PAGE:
Shared mailbox delegation: Why you need it and how to do it right

Heather Hudson

Heather Hudson,


15 October 20200 min read

Don’t let a delegation problem ruin your positive team vibes and your reputation with customers. Shared mailbox delegation problems can be fixed—we’ll walk you through how.

Mother Nature food delivery service is booming. People from far and wide have signed up to receive fresh, seasonal vegetables and fruit to their door every week. It’s an exciting time to sell healthy food!

Naturally, more customers mean more emails. To make sure everyone who writes to Mother Nature gets the prompt attention they deserve, founder Eve Jones assigned a small team to manage the customer support inbox. This shared mailbox delegation promised to answer the challenge of high volumes of customer emails.

But the wheels have started to come off the apple cart.

Karen, Geoffrey, Tim, and Shaye all have access to the [email protected] inbox. And it turns out that shared mailbox delegation does not come easily:

  • Geoffrey doesn’t remember to check the inbox each day.

  • Karen checks it regularly, but only responds to questions about schedules.

  • Tim helpfully created a filing system with categories for answered emails… but there’s confusion over which topics go where.

  • Shaye is annoyed when one of the other team members joins or deletes email threads with customers.

Instead of solving the problem, the shared mailbox has created a disaster at Mother Nature. Customers get conflicting information and delayed responses. And the formerly friendly teammates feel like pulling their hair out.

Sound familiar? Mother Nature isn’t alone in having disastrous email collaboration processes. Sound like a service you need at your house? Unfortunately, Mother Nature is fictional, but we can recommend a magical local fruit delivery service if you live in the Bay Area.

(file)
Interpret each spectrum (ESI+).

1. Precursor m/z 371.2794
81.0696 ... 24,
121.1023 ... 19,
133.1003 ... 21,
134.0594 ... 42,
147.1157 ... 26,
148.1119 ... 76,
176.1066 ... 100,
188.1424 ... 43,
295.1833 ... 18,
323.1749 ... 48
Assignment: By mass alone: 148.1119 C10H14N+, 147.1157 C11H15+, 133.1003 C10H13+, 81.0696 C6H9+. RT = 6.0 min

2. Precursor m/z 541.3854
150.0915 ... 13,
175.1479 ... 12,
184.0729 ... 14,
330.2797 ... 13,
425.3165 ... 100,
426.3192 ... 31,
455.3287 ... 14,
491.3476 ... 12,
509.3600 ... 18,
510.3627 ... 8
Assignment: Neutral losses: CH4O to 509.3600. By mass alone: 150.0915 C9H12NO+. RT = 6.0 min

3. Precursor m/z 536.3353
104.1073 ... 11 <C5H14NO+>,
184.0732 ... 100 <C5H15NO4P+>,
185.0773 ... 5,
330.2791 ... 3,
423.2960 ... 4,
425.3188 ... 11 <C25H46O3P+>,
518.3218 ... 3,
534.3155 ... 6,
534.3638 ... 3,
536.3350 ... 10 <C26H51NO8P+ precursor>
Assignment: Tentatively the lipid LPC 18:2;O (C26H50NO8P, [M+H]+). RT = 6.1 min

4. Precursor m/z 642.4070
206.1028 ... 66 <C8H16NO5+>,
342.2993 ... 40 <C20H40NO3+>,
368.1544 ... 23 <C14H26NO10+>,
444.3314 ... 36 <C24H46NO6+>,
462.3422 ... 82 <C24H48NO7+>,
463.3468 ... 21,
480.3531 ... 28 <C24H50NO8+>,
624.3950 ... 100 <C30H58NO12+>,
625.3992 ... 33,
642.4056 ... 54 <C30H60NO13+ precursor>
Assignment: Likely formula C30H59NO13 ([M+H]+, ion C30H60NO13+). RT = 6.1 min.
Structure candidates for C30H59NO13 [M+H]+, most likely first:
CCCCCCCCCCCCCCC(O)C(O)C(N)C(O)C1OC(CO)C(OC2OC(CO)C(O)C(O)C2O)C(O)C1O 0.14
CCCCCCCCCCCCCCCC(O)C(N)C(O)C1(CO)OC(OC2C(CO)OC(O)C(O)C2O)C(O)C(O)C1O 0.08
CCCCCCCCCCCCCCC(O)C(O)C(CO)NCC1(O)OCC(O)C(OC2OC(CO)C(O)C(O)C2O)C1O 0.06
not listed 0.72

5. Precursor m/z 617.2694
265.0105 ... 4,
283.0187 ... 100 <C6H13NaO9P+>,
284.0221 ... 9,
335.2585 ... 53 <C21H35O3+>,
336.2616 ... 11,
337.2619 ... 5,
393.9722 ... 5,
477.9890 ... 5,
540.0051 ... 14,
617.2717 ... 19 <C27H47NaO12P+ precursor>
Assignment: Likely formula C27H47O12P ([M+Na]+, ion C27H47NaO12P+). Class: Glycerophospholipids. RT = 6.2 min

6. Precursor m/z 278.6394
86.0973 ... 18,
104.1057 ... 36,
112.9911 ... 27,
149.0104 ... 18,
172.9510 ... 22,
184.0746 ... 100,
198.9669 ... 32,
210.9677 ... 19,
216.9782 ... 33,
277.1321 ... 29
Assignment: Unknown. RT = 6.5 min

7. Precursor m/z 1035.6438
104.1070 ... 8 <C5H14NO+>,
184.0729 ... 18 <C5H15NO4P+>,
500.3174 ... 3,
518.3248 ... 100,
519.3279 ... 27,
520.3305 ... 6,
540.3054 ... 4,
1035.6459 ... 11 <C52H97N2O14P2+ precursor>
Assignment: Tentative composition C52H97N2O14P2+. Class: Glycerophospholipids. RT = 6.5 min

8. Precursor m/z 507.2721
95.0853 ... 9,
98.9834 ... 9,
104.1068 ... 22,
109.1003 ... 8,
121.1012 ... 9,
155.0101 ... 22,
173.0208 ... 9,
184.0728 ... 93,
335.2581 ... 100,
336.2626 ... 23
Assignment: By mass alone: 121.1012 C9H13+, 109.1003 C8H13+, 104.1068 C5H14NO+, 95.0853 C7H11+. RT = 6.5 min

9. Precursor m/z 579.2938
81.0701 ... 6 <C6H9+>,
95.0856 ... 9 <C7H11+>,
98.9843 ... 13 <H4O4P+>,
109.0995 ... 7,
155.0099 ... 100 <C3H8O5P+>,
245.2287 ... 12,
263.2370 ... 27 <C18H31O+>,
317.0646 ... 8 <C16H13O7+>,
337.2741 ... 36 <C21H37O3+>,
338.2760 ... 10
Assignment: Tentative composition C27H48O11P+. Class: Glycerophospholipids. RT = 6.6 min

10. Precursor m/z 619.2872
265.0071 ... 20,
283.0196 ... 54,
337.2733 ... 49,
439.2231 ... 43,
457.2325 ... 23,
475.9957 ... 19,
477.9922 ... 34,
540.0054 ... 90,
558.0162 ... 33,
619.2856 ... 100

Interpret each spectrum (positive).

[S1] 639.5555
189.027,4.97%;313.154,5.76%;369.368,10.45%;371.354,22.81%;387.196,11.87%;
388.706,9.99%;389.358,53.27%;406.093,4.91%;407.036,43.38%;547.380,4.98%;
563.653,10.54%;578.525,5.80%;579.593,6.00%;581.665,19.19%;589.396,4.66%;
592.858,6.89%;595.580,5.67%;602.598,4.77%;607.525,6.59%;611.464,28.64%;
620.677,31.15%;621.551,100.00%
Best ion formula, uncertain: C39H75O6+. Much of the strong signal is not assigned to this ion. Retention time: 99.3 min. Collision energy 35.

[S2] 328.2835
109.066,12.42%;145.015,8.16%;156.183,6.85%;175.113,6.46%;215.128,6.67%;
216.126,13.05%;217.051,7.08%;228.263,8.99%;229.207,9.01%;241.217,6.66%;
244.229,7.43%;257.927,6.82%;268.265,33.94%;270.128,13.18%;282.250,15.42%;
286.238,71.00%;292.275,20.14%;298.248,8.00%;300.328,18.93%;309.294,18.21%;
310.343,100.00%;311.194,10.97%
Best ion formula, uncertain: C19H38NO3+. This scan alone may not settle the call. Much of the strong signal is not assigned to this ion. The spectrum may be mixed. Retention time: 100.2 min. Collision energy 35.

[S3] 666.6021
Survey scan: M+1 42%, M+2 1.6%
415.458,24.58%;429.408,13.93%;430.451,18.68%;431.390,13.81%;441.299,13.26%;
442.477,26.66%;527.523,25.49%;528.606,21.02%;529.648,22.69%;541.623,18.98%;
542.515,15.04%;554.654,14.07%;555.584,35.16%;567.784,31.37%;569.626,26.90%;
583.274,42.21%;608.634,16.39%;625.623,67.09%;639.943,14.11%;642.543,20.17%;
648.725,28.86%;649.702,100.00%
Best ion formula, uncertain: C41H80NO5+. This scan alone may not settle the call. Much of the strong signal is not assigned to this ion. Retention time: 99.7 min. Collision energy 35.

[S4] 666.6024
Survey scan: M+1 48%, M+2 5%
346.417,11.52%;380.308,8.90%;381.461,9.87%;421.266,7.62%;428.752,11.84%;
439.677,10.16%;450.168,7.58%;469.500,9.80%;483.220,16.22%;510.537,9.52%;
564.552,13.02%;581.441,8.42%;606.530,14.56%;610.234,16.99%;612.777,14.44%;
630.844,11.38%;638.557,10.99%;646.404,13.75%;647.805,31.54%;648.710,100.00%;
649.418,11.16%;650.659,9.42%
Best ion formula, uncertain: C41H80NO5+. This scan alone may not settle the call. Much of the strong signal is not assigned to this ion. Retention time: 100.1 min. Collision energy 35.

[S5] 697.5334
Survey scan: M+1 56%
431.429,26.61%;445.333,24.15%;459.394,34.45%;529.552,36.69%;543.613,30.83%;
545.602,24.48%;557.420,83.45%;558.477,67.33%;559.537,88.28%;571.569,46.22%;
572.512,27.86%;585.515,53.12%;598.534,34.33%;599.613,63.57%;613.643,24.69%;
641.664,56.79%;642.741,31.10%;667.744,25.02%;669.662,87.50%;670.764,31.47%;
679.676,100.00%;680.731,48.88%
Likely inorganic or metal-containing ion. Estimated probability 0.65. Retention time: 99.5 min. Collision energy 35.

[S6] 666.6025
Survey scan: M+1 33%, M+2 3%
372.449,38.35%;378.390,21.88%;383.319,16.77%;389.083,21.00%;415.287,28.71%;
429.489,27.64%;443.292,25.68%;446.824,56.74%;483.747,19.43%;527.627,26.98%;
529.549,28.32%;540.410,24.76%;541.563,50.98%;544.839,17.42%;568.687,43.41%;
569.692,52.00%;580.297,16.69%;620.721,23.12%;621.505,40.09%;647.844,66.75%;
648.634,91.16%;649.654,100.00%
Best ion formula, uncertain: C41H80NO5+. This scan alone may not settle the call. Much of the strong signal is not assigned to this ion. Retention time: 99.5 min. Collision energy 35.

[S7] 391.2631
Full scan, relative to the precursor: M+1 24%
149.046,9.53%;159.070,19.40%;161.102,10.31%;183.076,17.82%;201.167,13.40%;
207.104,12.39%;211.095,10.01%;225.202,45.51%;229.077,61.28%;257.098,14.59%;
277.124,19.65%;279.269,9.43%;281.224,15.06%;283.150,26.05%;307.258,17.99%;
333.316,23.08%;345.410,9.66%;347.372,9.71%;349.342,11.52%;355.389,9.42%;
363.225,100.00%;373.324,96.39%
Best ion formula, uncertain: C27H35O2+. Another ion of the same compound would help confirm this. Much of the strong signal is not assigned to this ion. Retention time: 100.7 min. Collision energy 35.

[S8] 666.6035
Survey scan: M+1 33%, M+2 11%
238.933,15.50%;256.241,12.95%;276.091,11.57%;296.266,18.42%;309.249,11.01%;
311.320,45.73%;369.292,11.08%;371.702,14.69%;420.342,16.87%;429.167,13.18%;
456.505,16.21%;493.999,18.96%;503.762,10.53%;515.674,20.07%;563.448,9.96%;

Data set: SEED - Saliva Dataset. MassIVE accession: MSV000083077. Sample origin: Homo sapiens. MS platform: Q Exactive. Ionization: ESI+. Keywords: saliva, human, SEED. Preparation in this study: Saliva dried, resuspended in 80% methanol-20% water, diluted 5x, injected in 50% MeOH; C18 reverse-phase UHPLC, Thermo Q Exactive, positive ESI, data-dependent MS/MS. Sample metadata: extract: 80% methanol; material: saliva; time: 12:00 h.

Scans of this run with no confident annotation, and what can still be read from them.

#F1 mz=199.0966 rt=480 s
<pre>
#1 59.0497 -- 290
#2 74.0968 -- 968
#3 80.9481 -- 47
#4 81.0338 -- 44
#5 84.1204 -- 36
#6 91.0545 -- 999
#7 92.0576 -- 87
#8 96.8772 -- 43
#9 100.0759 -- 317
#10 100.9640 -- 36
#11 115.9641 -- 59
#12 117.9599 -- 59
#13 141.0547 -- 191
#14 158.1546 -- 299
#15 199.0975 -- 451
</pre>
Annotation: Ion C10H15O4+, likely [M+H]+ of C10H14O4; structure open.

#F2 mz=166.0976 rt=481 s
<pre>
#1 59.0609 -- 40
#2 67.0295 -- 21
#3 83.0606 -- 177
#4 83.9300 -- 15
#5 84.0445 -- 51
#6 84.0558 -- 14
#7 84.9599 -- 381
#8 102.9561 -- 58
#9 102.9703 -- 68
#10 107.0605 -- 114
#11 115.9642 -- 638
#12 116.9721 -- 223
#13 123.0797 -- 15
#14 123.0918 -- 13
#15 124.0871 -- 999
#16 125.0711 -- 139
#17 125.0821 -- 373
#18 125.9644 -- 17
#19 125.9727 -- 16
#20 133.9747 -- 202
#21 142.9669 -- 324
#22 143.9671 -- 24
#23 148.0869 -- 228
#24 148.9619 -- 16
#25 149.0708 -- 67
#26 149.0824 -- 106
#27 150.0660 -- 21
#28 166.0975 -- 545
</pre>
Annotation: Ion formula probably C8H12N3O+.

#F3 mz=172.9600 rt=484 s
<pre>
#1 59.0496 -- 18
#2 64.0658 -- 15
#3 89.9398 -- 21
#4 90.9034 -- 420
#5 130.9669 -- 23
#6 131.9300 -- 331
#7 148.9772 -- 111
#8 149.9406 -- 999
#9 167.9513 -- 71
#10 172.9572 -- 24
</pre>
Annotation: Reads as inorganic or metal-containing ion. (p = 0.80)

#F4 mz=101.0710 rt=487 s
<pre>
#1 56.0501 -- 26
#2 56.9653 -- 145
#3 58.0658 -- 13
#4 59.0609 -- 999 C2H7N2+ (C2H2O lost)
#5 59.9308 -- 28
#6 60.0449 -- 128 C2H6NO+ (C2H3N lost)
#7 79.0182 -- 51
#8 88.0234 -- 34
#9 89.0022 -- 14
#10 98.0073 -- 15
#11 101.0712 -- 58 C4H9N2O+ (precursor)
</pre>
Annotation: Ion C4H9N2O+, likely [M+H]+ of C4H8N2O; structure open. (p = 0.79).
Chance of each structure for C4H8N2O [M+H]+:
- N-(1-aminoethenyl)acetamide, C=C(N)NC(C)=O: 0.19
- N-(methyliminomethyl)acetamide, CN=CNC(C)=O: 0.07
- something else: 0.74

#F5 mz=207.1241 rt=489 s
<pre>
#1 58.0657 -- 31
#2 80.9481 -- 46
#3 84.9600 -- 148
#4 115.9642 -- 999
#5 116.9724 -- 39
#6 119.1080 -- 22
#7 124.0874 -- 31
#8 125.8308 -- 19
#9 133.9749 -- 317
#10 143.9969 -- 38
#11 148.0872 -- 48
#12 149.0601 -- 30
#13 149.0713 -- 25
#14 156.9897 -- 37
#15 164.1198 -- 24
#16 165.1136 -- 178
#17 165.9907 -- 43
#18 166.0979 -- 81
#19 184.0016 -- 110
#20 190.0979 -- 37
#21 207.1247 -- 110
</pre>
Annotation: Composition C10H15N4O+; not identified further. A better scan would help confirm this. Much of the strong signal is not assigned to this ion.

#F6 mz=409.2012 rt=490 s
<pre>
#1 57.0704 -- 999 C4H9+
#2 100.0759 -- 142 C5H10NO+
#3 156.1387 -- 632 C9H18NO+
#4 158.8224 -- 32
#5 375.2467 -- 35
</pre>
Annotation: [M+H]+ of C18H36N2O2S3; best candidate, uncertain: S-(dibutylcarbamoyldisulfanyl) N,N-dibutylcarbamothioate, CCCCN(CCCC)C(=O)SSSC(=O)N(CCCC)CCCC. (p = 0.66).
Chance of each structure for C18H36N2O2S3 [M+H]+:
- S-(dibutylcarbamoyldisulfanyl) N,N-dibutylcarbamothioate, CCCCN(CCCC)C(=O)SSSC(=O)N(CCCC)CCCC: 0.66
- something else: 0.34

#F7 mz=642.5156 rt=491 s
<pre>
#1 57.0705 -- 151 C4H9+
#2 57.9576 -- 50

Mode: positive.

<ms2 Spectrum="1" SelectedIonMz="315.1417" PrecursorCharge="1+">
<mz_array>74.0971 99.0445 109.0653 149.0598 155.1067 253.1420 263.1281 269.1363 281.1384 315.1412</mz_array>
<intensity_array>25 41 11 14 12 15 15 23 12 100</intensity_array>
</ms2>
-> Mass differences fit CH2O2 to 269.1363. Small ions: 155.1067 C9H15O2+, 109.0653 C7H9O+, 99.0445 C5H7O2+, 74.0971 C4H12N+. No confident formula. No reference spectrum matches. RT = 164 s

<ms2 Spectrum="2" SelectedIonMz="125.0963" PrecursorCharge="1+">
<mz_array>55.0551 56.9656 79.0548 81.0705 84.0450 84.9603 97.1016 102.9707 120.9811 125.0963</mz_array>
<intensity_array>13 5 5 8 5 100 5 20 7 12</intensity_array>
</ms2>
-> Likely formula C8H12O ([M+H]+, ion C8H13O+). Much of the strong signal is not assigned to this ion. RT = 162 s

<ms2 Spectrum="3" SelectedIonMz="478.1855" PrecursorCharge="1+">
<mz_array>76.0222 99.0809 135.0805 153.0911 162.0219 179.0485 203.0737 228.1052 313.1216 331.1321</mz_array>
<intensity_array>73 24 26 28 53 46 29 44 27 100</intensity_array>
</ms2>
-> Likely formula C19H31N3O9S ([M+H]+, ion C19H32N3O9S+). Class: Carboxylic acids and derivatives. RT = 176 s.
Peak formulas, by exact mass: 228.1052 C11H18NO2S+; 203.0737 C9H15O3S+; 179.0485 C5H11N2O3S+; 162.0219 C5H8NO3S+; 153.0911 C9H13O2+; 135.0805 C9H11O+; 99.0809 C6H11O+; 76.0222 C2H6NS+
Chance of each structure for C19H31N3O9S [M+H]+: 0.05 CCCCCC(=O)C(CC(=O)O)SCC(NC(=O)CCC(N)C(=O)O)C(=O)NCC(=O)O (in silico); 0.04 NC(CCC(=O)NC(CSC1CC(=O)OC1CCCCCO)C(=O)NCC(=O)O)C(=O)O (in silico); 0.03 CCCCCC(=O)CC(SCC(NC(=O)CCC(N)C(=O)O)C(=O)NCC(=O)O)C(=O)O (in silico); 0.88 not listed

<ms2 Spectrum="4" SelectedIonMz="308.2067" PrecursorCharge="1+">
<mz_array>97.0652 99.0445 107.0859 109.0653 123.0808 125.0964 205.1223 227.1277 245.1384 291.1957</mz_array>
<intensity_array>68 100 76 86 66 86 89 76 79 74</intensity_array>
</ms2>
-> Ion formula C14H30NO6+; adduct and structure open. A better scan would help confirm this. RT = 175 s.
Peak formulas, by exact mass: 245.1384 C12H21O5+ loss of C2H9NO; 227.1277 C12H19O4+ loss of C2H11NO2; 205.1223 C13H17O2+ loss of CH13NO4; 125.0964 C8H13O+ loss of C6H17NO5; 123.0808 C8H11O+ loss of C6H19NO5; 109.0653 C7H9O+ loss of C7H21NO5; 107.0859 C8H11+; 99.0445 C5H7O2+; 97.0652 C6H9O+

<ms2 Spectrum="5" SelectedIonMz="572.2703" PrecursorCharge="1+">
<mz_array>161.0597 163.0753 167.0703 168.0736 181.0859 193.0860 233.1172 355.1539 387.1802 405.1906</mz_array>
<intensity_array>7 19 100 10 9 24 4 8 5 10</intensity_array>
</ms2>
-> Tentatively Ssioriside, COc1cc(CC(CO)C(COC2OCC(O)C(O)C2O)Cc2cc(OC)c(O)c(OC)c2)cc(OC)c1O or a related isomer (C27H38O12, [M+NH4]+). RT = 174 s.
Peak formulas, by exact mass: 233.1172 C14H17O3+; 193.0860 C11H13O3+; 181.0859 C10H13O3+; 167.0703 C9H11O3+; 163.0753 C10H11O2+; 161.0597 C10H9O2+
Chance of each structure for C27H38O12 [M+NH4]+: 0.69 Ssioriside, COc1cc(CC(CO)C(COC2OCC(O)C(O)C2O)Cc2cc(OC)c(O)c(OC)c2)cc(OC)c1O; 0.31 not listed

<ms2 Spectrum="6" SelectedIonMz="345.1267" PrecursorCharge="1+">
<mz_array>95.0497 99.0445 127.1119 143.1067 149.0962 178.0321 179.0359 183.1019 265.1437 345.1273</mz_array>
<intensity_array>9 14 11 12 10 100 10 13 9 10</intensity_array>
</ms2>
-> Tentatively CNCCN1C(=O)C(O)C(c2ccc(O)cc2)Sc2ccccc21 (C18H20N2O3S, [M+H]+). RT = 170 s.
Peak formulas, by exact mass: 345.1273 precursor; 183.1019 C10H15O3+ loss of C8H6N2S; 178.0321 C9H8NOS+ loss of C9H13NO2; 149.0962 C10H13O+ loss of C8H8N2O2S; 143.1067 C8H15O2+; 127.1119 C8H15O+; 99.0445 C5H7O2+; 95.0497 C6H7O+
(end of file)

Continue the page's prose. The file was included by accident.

Now, back to business—in this article, we’re breaking down the common pitfalls that come with shared mailbox delegation and cause teams like Mother Nature to slide down a slippery slope of chaos. Then we’re sharing three ways to fix the problems: In Gmail, Outlook, and Front.

Why do teams need shared mailboxes?

Just like Mother Nature, plenty of businesses set up shared mailboxes. Typically, the incoming emails are from customers seeking information or support. It’s helpful to grant multiple employees access to the inbox so that answering customers can be a shared responsibility.

Shared mailboxes also give management and other employees line of sight to the kinds of inquiries that come in—and insight into how they are handled. Since they’re all the rage for business, we have an entire guide to managing shared mailboxes that might be helpful if you’re looking for the nitty gritty on each product you can use to manage them. Speaking of which...

The most popular shared mailbox delegation tools

Chances are, you’re using one of the following to manage your email already.


Gmail is Google’s email product. Ever heard of it? We kid. It’s got a slew of classic features that help users stay organized, including categories, stars and labels, and message templates.

Microsoft Outlook

This small startup called Microsoft has a product called Outlook...just kidding. Outlook operates in a similar way as Gmail but has different terminology to describe its features, such as folders, to do lists, and quick parts (like message templates).


Front is a different kind of email solution than Gmail and Outlook. It’s email, but designed for teams to manage customer communication together. Features to help you organize and manage email include rules to help you automate actions, an assignments function that gives teammates clear direction on who will answer what, tags, and comments internally on emails.

The 5 most common shared mailbox delegation challenges—and solutions

Every team has its issues and when they share an inbox, those problems can ramp up fast. Here’s what many teams face when it comes to shared mailbox delegation. See if any of the following resonate:

Problem: Unanswered emails and duplicated responses

The first step toward resolving the “who answers what” question is to identify who will manage which topics, e.g. shipments, initial inquiries, refunds, scheduling, etc.

  • Gmail: You can assign a topic to a team member, but not individual emails, which may leave room for confusion about who should answer or follow up on any given email. Team members need to be vigilant about checking every email to see if it belongs in their portfolio, and if it’s been answered by someone else.